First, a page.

Ricardo: And you've produced events east coast, west coast.

Crystal: Mm-hmm, New York City, Boston, Miami, New Orleans, Denver, Vegas, Seattle, Portland. It goes on and on. San Francisco, San Diego. West coast, best coast for sure.

Ricardo: Certainly some of the more lenient laws and regulatory environments for doing what we do.

Crystal: Yeah, I mean it's that too but we're just a lot more open about it I think because it was medical here for so long.

Ricardo: So long.

Crystal: But going over into Boston, whoa nelly.

Ricardo: Yeah.

Crystal: It's a little hairy there for sure. New York surprisingly, is very conservative when it comes to cannabis, but I went to an awesome party when I was in New York. There is an organization called Spleef, and it's run by this guy named Mark. He basically is doing what Arcane was doing two and a half years ago, but in New York City. So I go to this downtown Manhattan loft, go up the elevator and it opens up to a vibe. I was like, "Whoa, okay this is cool."

Ricardo: It's fantastic.

Crystal: Yeah, cannabis brands galore, music, awesome female DJ, a bar. There were like infused teas with chia seed. I mean, it was really dope for sure.

Ricardo: Hot damn. Can you illustrate for me some of the challenges that are specific to throwing events in this space, because you can throw a crypto event, and it sounds like you have, and I'm guessing that presents it's own unique challenges just as weed events.

Crystal: Yeah, definitely. You have to mitigate a lot of circumstances, for sure. One of the first things that I... I sort of have a protocol. One of the first things in that protocol is contacting my lawyer, Aaron Pelley at Cultiva Law, and having him look into the particular county where I'm going to be hosting the event to make sure that we're okay first of all, and I'm not going to jail, because I was truly afraid of that in New Orleans. I was like, "Okay, that's it. I'm going to jail. I'm going to call you. Bail me out."

Ricardo: Yeah, you guys had the CBD cocktails, you had some cool activations.

Crystal: Right, very much so, but we had no cannabis at that party because of that.

Ricardo: Sure.

Crystal: People could bring their own and smoke outside. That's not my business, as far as what we provided. But yeah, first and foremost is checking out the legalities and making sure that I'm protecting not only my company, but my brand partners as well. Then knowing what are the laws around sampling, and what are the laws around consumption. Is it decriminalized?

Crystal: In New Orleans, it's only decriminalized in New Orleans proper, but the second you step over into Metairie, boom you're going to jail. I would also say too, finding venues that will accommodate a cannabis event can be difficult. Really, people sort of see it as there's just going to be a bunch of drugged out losers coming in here trashing my place out.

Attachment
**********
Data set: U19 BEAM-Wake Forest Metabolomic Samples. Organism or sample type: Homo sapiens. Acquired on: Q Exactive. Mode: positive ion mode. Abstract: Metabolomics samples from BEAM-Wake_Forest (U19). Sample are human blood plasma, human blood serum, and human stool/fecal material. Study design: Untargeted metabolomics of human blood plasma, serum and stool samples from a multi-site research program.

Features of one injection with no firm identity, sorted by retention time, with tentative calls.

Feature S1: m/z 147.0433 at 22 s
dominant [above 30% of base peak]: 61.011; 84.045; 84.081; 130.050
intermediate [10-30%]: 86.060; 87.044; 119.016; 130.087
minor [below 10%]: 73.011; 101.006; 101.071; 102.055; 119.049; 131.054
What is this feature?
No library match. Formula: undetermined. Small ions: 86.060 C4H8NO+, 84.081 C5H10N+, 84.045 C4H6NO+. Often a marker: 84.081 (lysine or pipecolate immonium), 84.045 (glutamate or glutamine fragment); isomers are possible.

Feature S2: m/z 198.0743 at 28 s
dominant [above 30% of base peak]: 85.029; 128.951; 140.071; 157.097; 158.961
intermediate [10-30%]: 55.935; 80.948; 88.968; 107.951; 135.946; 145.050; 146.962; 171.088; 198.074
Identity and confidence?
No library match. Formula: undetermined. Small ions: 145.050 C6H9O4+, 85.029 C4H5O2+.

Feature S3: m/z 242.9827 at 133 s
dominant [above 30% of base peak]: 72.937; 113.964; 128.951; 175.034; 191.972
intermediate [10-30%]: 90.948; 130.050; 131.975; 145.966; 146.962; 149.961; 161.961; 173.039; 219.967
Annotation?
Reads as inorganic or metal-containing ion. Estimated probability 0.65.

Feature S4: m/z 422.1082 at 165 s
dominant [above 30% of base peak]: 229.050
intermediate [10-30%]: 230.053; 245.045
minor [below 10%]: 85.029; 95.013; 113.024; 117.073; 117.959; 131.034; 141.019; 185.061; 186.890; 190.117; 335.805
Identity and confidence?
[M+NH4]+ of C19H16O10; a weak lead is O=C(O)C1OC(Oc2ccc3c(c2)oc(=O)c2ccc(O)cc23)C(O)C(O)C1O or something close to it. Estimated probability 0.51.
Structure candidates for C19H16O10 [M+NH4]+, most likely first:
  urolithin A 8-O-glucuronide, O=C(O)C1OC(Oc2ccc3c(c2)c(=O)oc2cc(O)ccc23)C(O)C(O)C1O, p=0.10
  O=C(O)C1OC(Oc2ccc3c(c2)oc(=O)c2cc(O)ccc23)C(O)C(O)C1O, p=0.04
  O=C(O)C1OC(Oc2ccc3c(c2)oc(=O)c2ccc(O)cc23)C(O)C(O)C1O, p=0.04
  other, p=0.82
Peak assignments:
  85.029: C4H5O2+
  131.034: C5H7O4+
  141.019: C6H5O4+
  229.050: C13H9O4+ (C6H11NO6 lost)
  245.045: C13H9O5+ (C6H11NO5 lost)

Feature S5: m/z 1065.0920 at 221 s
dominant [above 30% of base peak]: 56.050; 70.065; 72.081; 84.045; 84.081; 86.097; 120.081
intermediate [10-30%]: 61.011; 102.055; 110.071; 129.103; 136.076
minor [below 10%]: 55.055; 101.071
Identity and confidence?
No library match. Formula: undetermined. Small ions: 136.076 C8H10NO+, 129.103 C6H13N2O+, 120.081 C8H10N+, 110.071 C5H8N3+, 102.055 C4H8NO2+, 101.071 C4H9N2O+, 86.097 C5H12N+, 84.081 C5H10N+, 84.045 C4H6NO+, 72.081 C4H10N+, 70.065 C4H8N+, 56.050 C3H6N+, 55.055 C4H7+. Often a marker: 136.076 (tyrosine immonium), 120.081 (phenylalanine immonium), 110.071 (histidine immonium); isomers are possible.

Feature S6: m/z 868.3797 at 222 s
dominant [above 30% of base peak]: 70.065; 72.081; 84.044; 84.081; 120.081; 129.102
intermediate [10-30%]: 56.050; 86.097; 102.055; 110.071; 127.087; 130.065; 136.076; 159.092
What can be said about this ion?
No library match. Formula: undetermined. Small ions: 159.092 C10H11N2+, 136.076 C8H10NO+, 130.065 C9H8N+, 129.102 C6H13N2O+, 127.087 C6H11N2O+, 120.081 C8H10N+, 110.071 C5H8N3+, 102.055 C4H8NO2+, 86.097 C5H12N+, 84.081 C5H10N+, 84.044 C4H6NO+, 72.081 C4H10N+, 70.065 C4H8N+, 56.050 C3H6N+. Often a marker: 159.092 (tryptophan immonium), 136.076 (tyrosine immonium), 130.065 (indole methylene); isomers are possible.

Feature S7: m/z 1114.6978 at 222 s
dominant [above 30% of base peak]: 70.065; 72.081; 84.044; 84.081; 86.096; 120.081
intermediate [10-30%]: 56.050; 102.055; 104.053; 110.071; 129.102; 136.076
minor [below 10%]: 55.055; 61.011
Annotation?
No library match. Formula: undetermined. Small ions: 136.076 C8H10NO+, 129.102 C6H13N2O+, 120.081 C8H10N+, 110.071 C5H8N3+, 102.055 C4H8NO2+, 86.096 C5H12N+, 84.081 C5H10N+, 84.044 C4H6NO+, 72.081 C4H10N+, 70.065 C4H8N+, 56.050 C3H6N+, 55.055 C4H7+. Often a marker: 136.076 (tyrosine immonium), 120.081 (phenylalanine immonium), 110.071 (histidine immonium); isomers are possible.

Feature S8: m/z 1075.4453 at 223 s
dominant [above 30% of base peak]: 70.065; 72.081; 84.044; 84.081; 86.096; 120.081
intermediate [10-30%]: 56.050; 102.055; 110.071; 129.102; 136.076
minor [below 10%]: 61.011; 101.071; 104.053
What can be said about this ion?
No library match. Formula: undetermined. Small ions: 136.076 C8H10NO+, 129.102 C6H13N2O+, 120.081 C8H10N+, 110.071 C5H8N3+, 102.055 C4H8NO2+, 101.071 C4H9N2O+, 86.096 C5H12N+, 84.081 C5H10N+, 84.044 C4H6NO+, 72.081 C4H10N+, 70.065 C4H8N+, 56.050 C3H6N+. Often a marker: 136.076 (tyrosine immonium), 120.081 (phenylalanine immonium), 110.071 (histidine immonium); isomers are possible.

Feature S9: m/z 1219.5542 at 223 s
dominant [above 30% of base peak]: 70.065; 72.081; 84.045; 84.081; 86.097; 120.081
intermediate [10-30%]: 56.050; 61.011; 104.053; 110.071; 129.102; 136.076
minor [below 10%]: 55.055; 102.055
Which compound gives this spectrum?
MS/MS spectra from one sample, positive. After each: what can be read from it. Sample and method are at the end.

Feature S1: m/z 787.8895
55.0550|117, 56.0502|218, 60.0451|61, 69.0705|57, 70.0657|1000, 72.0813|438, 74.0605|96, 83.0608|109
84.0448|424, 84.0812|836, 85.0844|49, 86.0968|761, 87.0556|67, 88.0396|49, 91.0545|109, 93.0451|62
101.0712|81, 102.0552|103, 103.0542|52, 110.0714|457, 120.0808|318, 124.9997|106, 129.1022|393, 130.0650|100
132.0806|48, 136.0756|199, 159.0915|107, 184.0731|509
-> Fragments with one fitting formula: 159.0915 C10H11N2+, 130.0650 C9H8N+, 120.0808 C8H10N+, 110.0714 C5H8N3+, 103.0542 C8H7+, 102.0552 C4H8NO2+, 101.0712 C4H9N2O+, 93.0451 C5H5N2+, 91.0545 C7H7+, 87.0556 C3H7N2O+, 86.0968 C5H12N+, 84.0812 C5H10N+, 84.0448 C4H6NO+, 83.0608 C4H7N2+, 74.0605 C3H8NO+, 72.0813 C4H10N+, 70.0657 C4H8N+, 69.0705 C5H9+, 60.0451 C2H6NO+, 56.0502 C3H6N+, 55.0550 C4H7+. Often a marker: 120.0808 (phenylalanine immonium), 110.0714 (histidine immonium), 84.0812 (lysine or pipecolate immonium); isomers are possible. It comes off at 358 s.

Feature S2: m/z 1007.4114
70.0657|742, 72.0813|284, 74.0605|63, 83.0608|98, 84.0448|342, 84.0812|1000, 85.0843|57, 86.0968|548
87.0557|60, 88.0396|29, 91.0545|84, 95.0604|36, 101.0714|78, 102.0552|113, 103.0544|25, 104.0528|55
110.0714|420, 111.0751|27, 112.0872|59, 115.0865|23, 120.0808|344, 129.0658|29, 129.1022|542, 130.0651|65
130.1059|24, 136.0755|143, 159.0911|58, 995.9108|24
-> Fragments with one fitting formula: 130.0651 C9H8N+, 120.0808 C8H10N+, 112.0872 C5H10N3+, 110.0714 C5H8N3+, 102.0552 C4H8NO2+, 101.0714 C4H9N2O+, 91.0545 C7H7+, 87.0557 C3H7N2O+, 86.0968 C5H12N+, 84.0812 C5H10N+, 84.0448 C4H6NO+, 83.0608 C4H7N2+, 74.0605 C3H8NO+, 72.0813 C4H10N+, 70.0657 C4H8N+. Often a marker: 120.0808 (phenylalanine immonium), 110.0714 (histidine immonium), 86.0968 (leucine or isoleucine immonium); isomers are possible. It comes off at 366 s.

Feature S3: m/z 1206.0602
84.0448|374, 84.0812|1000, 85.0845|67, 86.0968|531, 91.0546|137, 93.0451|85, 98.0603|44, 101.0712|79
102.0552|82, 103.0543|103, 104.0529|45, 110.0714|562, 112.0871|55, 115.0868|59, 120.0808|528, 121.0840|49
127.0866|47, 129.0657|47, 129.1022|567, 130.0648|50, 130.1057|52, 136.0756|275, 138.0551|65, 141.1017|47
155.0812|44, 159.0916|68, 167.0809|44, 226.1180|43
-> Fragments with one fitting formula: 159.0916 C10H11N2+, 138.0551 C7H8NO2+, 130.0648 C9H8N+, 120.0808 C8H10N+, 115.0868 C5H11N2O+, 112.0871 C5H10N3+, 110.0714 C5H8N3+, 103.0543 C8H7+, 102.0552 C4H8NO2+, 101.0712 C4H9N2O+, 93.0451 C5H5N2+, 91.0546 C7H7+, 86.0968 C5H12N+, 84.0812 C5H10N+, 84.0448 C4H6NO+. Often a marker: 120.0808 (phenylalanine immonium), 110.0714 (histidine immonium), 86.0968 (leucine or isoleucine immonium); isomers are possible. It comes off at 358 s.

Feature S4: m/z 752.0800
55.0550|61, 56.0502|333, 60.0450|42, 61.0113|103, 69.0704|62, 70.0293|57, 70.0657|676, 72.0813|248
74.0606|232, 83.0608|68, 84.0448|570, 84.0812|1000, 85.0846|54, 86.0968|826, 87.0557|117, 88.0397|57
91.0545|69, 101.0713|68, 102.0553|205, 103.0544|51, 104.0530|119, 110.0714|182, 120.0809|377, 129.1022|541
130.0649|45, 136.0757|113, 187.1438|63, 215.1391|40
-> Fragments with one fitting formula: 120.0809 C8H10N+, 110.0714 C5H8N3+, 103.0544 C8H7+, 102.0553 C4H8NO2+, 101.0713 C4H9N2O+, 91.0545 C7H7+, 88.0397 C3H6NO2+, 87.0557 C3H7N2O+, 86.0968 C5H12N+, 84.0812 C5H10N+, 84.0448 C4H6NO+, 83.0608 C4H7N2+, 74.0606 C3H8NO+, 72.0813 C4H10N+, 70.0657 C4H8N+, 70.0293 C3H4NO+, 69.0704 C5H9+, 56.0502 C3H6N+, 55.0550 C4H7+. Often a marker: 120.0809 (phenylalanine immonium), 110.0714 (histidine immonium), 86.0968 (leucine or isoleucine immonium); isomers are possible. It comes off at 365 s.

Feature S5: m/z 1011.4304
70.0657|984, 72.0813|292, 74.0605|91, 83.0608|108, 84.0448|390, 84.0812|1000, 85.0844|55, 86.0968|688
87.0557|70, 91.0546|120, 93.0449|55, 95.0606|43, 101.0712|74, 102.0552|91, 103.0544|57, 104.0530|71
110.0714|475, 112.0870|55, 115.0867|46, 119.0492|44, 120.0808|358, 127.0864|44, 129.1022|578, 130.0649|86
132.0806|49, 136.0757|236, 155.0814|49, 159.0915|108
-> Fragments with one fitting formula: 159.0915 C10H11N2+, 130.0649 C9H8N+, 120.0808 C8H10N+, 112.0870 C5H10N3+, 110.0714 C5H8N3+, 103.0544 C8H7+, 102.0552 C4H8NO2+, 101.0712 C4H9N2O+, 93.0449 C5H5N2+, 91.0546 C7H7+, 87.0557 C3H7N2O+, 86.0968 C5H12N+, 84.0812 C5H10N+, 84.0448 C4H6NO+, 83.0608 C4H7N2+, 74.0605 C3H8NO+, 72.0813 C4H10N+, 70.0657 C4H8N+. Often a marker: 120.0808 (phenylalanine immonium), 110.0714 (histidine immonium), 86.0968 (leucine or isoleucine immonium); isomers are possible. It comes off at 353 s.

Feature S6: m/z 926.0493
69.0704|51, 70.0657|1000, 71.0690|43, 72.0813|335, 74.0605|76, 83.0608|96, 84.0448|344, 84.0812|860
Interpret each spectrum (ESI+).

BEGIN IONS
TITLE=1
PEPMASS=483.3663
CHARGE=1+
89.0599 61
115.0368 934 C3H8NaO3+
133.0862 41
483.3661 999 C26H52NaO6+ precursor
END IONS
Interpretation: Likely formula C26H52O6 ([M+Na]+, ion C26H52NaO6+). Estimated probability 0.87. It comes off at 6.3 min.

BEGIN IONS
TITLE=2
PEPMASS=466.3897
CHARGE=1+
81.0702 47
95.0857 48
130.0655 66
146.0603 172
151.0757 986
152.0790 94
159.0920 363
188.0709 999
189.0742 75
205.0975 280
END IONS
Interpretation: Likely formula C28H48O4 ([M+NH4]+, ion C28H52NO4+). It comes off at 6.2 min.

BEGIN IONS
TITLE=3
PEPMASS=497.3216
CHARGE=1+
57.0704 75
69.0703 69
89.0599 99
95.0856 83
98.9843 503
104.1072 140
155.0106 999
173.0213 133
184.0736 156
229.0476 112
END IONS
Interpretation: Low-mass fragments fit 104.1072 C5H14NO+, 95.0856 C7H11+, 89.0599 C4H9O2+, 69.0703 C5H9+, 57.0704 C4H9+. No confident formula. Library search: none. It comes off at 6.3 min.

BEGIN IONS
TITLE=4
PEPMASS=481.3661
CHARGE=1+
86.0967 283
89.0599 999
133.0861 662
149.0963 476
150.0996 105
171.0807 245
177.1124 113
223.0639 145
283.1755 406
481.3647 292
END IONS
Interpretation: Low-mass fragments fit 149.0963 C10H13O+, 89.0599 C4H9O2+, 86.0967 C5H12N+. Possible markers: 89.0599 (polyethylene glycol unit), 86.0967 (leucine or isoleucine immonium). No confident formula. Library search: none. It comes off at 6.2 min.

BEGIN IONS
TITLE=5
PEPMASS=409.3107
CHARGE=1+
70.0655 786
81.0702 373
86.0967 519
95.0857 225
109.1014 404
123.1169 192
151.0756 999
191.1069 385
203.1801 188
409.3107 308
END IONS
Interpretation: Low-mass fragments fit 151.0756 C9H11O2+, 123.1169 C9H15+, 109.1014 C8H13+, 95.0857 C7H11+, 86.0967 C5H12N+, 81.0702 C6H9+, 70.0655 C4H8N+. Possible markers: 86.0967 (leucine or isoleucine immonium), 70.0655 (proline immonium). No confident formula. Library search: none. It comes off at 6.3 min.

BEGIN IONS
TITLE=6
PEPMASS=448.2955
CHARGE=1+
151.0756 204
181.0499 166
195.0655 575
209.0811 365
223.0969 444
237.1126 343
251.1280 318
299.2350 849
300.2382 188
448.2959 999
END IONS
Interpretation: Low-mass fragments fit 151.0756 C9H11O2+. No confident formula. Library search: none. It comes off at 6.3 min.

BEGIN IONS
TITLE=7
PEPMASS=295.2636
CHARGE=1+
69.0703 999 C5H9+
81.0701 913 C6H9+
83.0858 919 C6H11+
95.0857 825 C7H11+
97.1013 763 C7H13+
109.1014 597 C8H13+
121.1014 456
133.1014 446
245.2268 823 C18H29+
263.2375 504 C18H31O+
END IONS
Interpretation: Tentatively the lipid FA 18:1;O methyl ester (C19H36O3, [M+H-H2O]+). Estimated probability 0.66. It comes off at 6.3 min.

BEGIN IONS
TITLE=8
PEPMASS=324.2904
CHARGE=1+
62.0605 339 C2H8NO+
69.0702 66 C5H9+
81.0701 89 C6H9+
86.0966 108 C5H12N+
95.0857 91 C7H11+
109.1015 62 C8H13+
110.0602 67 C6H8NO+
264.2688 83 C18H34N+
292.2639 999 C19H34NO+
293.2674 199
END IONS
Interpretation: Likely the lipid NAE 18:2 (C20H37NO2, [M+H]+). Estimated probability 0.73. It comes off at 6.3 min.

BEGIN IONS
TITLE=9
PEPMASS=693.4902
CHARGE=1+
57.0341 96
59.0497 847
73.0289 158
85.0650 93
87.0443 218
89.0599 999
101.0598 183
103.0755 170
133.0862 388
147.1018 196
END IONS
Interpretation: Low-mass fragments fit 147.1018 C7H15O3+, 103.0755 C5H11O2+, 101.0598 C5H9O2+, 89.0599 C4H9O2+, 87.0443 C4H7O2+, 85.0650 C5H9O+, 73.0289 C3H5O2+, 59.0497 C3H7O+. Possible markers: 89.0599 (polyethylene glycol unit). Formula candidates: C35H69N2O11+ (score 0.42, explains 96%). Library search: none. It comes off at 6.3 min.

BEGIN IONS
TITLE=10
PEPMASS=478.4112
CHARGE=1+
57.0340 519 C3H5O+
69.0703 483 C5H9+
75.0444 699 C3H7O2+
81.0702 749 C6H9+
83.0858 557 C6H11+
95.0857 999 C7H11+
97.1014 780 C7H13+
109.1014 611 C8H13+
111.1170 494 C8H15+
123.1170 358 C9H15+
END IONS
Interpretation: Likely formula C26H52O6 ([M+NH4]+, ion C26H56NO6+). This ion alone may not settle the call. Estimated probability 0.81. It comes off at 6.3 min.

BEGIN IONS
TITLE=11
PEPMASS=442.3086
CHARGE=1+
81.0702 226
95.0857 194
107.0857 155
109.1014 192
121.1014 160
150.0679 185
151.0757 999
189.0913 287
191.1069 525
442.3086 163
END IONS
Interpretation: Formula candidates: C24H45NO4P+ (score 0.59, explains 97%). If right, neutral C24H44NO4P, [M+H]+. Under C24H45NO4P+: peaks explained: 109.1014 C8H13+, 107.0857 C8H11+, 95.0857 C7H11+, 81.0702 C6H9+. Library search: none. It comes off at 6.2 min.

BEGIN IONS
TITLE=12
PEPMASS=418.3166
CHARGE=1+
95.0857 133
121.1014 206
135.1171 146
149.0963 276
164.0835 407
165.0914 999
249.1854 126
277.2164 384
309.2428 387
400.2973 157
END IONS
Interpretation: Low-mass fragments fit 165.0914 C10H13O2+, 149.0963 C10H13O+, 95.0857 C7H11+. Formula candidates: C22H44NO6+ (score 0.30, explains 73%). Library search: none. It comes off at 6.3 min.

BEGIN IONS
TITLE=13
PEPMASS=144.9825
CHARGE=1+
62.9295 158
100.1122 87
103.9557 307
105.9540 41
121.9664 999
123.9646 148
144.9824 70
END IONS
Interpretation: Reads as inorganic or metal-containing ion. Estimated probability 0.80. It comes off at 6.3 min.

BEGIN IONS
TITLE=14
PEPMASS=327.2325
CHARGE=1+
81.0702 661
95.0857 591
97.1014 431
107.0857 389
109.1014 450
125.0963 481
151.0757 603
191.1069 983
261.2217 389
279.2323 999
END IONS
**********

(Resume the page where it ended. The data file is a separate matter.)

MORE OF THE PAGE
Ricardo: Of course.

Crystal: So then I have to take a deep breath and backtrack a little bit, and explain to them what it is that I actually do in the crowd that I bring. It's very, very different for sure.

Ricardo: Those first emails you send to a venue always have to be the height of professionalism, well-written, here's what we do, here's what we've done. You can trust us, in short.

Crystal: Yeah, absolutely.

Ricardo: There's also responsibilities that are specific to cannabis events, like if you have somebody passing infused appetizers, those servers absolutely need to be communicating to everybody they're giving food to, "Hey, this has 2.5 milligrams of activated THC."

Crystal: 100%. And I think that that's something that's sort of lost. A lot of events that I go to, there will be dosed edibles or there will be food out on display, but no markers of "This is cannabis infused, this isn't." For that reason, I actually do not infuse any of the food at my events, unless somebody asks for it. If somebody wants that, that's like a separate area. But for the most part, when people get high they want to eat. They want to munch. So, giving them more infused edibles could really ruin somebody's night for sure.

Ricardo: It's also tough... If I am infusing food at my own home, for example, like for a dinner party of six or eight people, much smaller than your 120 bomb parties, I like to infuse maybe the appetizer and just let it take root over the next couple of hours.

Crystal: For sure.

Ricardo: But even then, people have such wildly different tolerances that I'm of the belief that it's just kind of better. Bring your own. I'll provide a ton because we're in a private environment, and do whatever's right for you. I don't smoke.